The U.S. oil and gas rig count, an early indicator of future output, fell by 17 to an all-time low of 301 in the week to May 29, according to data from energy services firm Baker Hughes Co going back to 1940.
That was 683 rigs, or 69%, below this time last year and was the fourth week in a row the U.S. count fell to a fresh record low.
For the month, the U.S. rigs dropped by 164, its third monthly decline in a row.
The Canadian rig count fell by one to an all-time low of 20 this week, according to Baker Hughes.
7 rigs were drilling for oil; 13 for natural gas.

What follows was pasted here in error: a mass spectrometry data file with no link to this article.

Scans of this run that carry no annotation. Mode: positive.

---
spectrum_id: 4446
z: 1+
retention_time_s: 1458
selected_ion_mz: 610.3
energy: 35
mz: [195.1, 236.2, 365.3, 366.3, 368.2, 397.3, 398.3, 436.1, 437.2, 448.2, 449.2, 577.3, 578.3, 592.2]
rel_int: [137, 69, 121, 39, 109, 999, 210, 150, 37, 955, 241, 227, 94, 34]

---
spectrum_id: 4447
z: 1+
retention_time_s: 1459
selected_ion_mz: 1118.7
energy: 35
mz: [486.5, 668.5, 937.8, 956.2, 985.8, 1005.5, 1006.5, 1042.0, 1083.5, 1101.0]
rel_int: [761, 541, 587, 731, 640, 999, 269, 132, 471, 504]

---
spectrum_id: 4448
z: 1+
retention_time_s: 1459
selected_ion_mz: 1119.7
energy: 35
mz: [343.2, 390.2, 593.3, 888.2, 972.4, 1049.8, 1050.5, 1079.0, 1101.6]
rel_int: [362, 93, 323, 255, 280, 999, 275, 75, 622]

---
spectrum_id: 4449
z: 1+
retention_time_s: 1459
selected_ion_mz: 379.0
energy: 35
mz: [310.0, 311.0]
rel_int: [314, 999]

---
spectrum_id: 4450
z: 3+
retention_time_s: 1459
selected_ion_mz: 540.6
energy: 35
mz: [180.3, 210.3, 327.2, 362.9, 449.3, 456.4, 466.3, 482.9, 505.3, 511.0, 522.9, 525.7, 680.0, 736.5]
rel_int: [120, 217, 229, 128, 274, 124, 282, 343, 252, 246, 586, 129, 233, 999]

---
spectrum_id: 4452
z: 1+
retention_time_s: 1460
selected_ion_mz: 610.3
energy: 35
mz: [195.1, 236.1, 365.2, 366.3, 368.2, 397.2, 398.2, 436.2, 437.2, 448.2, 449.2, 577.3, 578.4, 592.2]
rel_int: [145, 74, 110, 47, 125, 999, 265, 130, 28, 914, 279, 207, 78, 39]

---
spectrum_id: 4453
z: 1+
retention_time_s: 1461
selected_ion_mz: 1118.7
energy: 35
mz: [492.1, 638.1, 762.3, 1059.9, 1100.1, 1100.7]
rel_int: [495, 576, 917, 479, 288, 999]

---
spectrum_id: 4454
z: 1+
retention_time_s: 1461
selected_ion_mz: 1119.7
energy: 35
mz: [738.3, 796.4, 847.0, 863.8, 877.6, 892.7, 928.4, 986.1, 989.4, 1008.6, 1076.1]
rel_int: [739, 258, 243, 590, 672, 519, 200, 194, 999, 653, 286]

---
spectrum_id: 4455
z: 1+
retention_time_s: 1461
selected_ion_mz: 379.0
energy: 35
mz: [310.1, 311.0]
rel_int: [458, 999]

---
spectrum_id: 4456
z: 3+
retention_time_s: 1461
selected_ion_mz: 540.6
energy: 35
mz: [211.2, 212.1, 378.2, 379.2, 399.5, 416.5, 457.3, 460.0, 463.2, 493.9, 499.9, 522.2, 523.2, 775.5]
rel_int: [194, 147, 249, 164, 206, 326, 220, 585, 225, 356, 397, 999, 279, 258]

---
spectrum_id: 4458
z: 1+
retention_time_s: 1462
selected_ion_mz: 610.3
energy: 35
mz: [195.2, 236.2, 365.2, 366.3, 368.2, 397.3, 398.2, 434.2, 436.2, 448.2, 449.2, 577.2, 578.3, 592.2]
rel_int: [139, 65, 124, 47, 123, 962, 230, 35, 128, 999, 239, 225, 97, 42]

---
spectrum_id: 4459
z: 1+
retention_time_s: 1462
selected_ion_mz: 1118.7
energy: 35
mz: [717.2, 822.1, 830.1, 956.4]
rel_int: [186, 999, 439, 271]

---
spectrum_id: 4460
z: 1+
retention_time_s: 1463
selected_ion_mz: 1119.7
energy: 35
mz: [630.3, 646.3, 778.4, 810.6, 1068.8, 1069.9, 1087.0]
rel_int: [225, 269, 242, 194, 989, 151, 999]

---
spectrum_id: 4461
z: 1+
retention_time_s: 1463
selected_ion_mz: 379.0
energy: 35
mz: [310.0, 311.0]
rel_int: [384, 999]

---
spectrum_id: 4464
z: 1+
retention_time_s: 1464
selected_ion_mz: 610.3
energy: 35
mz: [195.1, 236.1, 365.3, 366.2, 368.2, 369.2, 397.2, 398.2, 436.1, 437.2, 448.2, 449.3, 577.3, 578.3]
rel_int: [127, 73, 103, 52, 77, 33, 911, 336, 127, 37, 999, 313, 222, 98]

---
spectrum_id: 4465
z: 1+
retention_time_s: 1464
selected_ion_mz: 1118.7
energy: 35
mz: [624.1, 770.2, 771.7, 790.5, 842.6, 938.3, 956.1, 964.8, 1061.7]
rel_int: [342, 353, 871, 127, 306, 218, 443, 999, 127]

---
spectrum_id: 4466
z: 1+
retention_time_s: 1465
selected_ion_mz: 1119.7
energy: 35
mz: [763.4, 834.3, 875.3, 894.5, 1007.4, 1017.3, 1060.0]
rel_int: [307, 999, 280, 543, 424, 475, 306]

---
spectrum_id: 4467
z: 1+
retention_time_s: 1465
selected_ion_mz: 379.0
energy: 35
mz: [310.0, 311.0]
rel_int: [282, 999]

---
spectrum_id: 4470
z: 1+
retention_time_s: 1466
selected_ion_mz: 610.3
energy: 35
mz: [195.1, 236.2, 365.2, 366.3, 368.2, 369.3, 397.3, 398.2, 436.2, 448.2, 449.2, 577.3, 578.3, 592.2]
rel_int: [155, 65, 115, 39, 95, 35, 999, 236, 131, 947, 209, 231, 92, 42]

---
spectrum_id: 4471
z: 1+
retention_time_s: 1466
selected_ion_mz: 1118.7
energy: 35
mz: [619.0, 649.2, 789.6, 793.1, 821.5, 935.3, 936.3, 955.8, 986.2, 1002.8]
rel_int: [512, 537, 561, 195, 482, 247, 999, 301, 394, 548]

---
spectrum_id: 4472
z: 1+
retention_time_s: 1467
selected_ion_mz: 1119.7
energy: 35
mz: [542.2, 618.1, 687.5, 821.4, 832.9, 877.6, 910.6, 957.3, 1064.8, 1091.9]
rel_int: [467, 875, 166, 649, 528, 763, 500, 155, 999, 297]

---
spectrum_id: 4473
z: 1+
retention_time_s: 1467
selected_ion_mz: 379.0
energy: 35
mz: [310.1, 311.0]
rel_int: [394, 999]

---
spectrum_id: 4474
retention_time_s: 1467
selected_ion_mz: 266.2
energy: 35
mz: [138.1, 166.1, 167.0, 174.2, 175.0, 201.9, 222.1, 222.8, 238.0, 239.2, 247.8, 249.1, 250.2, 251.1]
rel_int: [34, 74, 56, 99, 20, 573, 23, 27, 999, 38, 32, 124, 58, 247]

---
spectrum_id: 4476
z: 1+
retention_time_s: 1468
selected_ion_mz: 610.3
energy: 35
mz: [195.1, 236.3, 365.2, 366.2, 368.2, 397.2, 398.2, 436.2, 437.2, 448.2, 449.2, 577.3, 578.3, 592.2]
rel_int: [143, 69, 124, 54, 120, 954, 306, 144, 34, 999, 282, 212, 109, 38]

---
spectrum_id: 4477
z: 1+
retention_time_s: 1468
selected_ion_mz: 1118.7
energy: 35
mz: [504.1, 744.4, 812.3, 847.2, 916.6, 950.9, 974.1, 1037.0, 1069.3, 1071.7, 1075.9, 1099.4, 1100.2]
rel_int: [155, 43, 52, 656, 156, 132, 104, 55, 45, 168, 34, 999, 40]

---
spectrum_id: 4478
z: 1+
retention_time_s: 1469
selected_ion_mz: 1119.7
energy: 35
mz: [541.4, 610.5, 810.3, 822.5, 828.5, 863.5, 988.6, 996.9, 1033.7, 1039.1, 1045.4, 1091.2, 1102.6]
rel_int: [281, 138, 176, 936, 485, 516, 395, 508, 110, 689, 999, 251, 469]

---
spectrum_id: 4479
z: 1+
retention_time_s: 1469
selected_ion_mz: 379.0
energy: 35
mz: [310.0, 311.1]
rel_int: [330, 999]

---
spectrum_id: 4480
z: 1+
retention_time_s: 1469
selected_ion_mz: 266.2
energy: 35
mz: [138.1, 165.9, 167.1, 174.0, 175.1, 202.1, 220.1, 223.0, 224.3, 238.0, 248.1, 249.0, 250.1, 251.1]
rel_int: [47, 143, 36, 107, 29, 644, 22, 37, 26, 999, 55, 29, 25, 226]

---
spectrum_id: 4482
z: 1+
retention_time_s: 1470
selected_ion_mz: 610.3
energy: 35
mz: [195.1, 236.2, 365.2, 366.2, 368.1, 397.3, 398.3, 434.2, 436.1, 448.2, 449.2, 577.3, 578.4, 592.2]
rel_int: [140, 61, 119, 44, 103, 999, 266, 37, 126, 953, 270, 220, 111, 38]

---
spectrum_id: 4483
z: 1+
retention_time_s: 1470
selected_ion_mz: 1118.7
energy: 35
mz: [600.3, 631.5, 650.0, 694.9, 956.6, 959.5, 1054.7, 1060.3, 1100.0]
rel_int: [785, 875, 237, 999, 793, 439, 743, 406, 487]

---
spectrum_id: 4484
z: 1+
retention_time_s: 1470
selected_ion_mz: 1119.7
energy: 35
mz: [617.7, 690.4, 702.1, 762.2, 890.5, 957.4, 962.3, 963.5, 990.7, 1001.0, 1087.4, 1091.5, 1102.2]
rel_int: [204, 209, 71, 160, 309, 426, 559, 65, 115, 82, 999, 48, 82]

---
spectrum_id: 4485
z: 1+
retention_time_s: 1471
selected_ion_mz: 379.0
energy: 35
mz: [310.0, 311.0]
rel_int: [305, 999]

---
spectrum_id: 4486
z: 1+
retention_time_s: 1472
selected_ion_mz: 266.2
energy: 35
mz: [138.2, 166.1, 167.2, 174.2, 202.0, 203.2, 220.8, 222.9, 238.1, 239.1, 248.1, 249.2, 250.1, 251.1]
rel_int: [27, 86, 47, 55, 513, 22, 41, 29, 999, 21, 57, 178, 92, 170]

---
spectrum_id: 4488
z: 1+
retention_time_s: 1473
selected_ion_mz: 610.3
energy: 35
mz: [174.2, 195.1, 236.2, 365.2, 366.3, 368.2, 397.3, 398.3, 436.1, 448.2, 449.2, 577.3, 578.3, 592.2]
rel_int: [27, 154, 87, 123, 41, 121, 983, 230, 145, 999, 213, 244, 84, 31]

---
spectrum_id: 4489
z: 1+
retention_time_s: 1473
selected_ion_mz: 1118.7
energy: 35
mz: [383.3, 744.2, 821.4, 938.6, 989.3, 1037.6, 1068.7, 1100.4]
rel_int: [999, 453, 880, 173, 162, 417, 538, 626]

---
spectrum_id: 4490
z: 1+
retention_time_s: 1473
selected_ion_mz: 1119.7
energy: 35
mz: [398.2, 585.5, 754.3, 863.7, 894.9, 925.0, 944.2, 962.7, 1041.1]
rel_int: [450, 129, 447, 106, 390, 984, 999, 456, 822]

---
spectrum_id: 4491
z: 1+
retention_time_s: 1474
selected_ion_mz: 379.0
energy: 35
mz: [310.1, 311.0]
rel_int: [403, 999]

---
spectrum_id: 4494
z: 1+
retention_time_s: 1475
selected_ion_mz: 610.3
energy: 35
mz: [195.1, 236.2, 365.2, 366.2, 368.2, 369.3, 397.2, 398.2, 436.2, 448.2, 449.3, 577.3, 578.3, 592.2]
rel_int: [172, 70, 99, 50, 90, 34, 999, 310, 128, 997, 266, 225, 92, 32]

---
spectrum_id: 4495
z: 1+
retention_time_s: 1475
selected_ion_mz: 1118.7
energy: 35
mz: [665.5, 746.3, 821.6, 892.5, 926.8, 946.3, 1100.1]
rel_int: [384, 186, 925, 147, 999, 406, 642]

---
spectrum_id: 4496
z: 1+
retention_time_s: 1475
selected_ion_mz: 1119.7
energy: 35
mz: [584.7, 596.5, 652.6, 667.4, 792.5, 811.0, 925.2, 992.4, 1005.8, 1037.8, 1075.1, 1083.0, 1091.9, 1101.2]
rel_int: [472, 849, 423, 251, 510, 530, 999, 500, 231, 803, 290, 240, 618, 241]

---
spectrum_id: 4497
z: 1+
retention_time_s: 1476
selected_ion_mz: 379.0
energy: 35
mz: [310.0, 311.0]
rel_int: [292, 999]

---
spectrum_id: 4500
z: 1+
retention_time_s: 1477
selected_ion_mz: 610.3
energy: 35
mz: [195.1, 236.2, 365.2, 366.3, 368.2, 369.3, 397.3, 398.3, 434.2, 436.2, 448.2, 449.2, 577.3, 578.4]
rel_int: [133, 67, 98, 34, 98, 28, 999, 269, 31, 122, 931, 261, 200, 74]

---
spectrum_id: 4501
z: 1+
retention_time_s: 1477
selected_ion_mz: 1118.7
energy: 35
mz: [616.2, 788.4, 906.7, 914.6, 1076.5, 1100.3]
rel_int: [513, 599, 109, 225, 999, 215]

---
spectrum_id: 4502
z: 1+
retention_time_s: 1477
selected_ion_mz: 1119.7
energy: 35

The drilling activity in Alberta remained at 10 since last week. Saskatchewan’s drilling also remained at 2 rigs.
That was 65 rigs, or 76%, below this time last year and was the third week in a row it fell to a record low.
Analysts said they expect U.S. energy firms to continue chopping rigs for the rest of the year and keep the count low in 2021 and 2022.
“Rig activity should … drop below 300 despite the recent modest recovery in oil prices. Obviously, lower drilling activity will lead to production decline,” said James Williams of WTRG Economics in Arkansas, noting “Natural gas drilling should start to recover before oil.”
U.S. crude futures were trading above $33 a barrel on Friday, up about 78% this month but still down about 45% since the start of the year.
U.S. oil rigs fell 15 to 222 this week, their lowest since June 2009, while gas rigs fell two to 77, their lowest on record according data going back to 1987.